Adoption Interviews: Erin Pratt

Just as Abby and I were getting into the adoption process a couple who used to attend our church showed up again. Andy and Erin Pratt had moved to Duluth but were now back in the Twin Cities–and they had a baby. About a year ago they adopted Henry from Guatemala when he was 5-months-old. They’ve since moved back to the Twin Cities, and just in time to share their adoption experience with us.

Andy is 29 and Erin is 32 and they’ve been married for almost five years. They’re both attorneys, though Erin is currently a full time mom. They adopted through Children’s Home Society and Family Services and the process took a little over a year (you can read about the process on their adoption blog–they don’t update it anymore, but it gives you a good insight into their journey).

1. What motivated you to adopt?

I wanted to be a parent long before Andy. And, practically, we needed to wait until he finished law school. We started trying to get pregnant soon after Andy’s graduation. Nothing happened for about seven months. Neither of us wanted to pursue fertility treatments. We knew God had planned for us to be parents and after prayer and discussion, we quickly learned that we were meant to build our family through adoption. I wish that I could write that I had always wanted to adopt ever since I was a little girl. I just never thought about it. However, once we started considering and researching adoption, we never looked back.

2. Why did you choose Guatemala?

Honestly, we choose Guatemala for practical reasons. Because of Andy’s age and the length of our marriage, we didn’t qualify for some countries. And, since Andy had just started his career as a attorney, the long stay required by some countries wasn’t possible. Finally, we wanted a younger child. These reasons lead us to Guatemala. Of course, once Henry was placed in our arms, I knew that it was God who really lead us to Guatemala and to our son.

3. How has the transition been since bringing Henry home? Was it harder/easier than you expected?

Because of Henry’s young age, we didn’t have attachment issues. Before we knew he was coming home so young, I had been reading a lot about the process of attachment for adopted children.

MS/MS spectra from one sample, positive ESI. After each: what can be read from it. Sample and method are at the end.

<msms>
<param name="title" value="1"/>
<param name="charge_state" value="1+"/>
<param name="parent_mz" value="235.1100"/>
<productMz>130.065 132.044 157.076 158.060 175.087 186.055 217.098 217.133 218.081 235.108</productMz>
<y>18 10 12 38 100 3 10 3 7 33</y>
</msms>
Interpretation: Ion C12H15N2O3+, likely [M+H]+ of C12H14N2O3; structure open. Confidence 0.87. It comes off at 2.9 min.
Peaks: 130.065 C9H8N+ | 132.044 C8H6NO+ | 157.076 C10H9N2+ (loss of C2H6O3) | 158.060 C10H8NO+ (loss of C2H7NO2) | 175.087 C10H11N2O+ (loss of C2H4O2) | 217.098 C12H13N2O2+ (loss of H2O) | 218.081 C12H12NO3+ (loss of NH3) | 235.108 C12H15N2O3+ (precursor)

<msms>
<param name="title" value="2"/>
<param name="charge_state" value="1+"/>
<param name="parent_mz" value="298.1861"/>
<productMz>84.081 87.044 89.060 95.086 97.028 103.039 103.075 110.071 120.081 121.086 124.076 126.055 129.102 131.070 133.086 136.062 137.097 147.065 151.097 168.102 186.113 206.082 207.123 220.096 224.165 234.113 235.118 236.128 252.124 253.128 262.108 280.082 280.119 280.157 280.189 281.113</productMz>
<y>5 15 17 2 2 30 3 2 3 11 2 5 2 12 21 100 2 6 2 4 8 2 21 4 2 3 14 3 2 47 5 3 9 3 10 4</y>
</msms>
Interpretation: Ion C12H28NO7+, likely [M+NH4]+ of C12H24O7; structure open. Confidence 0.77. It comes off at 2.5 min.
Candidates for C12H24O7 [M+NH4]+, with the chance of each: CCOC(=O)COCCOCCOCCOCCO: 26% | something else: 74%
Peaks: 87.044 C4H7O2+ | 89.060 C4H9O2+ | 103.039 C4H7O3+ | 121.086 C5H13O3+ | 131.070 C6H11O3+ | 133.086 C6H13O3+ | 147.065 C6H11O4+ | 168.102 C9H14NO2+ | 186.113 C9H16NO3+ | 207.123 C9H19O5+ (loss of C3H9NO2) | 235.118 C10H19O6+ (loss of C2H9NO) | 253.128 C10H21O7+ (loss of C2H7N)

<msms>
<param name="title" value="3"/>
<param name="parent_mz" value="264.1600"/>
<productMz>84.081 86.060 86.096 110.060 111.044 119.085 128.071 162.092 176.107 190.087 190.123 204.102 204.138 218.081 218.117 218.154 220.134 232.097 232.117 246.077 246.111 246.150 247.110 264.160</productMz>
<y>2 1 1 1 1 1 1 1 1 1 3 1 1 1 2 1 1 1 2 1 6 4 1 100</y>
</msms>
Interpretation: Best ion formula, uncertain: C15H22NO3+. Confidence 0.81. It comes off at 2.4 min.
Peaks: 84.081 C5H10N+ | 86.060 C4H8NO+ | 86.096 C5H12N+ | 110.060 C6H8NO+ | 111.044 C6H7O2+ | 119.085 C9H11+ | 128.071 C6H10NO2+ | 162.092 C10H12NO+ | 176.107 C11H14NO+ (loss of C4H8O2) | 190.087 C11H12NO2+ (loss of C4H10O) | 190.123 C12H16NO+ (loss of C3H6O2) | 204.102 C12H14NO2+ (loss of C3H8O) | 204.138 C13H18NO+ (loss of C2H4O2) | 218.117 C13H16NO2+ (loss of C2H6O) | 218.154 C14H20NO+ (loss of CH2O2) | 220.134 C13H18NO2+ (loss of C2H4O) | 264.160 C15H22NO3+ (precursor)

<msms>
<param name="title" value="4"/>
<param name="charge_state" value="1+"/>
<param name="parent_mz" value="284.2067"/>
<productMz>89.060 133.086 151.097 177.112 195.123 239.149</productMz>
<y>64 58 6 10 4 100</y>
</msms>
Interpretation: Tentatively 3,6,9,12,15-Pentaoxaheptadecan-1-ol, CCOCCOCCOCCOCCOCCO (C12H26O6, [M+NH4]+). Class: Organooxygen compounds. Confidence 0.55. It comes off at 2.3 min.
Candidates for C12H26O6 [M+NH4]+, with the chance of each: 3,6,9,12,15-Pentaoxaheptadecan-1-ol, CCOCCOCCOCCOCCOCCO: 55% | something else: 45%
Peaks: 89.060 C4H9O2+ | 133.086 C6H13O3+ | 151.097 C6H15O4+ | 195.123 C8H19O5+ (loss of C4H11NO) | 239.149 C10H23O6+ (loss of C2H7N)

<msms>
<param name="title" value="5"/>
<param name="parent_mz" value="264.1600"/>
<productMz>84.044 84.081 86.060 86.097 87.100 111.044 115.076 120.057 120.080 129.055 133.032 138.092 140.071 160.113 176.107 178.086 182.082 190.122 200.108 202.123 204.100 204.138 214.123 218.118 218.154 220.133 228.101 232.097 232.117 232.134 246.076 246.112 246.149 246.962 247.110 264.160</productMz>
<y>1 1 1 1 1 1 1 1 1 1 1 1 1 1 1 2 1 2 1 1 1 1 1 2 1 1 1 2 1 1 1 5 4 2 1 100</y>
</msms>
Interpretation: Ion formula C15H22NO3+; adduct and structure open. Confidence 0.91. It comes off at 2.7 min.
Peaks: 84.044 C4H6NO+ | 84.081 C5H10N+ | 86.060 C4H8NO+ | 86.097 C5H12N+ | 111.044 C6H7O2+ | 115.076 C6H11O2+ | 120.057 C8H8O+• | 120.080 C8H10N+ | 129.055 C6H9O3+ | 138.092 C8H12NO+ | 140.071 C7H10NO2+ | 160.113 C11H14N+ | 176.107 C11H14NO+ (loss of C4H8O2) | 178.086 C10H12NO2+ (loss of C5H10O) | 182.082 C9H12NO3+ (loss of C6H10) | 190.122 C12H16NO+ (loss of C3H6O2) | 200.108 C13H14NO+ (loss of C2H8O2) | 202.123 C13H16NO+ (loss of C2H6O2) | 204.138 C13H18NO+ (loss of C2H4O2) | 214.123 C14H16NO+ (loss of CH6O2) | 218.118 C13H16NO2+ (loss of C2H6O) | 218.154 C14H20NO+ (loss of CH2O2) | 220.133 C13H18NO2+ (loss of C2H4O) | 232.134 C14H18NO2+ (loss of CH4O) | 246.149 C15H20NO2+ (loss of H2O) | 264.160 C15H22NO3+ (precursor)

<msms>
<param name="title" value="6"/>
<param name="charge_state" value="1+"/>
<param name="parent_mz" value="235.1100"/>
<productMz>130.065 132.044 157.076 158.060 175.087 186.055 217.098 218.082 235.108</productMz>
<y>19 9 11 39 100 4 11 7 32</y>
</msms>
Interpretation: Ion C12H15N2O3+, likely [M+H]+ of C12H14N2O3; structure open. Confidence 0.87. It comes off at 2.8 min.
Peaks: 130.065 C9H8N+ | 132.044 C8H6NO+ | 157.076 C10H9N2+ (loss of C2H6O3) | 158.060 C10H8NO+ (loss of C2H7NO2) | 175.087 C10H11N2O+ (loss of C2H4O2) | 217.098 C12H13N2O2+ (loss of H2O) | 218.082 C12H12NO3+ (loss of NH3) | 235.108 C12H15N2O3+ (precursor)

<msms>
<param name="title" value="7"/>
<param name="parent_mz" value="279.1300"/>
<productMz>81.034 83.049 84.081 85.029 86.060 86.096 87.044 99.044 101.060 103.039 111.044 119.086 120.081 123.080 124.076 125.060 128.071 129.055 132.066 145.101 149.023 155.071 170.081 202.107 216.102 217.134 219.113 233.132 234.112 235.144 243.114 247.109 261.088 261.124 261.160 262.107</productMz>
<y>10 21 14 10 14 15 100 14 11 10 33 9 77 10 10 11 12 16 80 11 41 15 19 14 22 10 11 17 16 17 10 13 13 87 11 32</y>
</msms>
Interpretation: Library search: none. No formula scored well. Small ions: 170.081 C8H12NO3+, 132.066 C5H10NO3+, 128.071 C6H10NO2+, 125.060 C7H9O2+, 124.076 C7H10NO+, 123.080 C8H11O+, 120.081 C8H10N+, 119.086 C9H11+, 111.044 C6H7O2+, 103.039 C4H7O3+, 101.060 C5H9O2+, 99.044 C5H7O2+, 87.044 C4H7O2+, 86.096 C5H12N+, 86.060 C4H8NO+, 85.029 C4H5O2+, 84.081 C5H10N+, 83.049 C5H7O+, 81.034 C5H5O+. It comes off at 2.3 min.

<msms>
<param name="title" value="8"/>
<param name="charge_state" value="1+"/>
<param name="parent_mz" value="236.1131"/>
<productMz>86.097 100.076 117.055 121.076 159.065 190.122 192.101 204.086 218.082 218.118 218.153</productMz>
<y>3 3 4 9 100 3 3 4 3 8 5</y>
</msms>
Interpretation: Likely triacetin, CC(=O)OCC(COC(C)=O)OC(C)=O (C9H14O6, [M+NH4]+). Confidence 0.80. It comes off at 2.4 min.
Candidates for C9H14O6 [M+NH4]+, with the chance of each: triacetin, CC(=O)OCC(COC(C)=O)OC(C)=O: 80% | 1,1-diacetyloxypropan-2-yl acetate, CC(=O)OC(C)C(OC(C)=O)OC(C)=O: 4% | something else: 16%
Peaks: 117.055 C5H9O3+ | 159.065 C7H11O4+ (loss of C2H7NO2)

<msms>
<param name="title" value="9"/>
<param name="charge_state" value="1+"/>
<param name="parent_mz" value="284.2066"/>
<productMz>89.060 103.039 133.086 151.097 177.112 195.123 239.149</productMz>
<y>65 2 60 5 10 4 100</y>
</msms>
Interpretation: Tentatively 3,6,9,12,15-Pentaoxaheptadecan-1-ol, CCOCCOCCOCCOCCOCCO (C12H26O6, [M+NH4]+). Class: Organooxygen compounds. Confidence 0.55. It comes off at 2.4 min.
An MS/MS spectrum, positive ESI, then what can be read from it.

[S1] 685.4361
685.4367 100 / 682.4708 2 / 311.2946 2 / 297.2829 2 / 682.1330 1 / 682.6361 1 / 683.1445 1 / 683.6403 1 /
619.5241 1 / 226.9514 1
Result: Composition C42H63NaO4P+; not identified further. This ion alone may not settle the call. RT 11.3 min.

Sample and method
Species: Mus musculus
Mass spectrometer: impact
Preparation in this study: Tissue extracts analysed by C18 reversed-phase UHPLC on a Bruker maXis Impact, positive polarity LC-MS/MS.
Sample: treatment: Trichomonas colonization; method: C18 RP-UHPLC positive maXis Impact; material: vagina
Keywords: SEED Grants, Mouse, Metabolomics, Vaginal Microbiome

Andy and I had all the adjustments that go along with being first time parents. “What do you mean, we can’t stay out late on weekend nights like we used to?”

The hardest adoption related transition was that Henry had an established routine with which I wasn’t familiar. Henry had stayed with a wonderful foster mom in Guatemala. I was able to ask her questions about him, but once he was home, I wanted to ask her a lot more questions. For some reason, I could not get him to nap longer than 30 minutes for the first month he was home. Maybe he wanted a certain pacifier or music or to be swaddled, or a nightlight; I just couldn’t figure him out. It might have been some adjustment issues for Henry as well because I read (on adoption blogs) that many newly adopted children have trouble napping.

4. What was it like traveling to Guatemala to pick up Henry? Tell us what it was like to first meet Henry.

Andy and I were in Guatemala for 5 days. We arrived late at night and went to the hotel. We knew we would meet Henry the next day, but didn’t know when. We waited anxiously in our hotel room to hear from our attorney. She called and said she and the foster mother would bring Henry around 7:00 that evening. At 6:00, Andy and I went down to the hotel lobby. There was a large party in the lobby. As we were waiting to meet our son, we heard big band music and saw dressed up partiers coming and going. It was a surreal experience.

Then we saw a car park and two women, one holding a bundle, get out. We knew it was Henry. Henry had his head covered with a blanket. We had to walk all the way back to the room before the foster mother took off the blanket and we could see him. He stared at us with gigantic brown eyes. The foster mother was very sad so we needed to respect her needs and not just grab him; although we wanted to! By the time the foster mother and our attorney left, Henry was sleeping so we just held him in our arms. I remember that he felt so warm.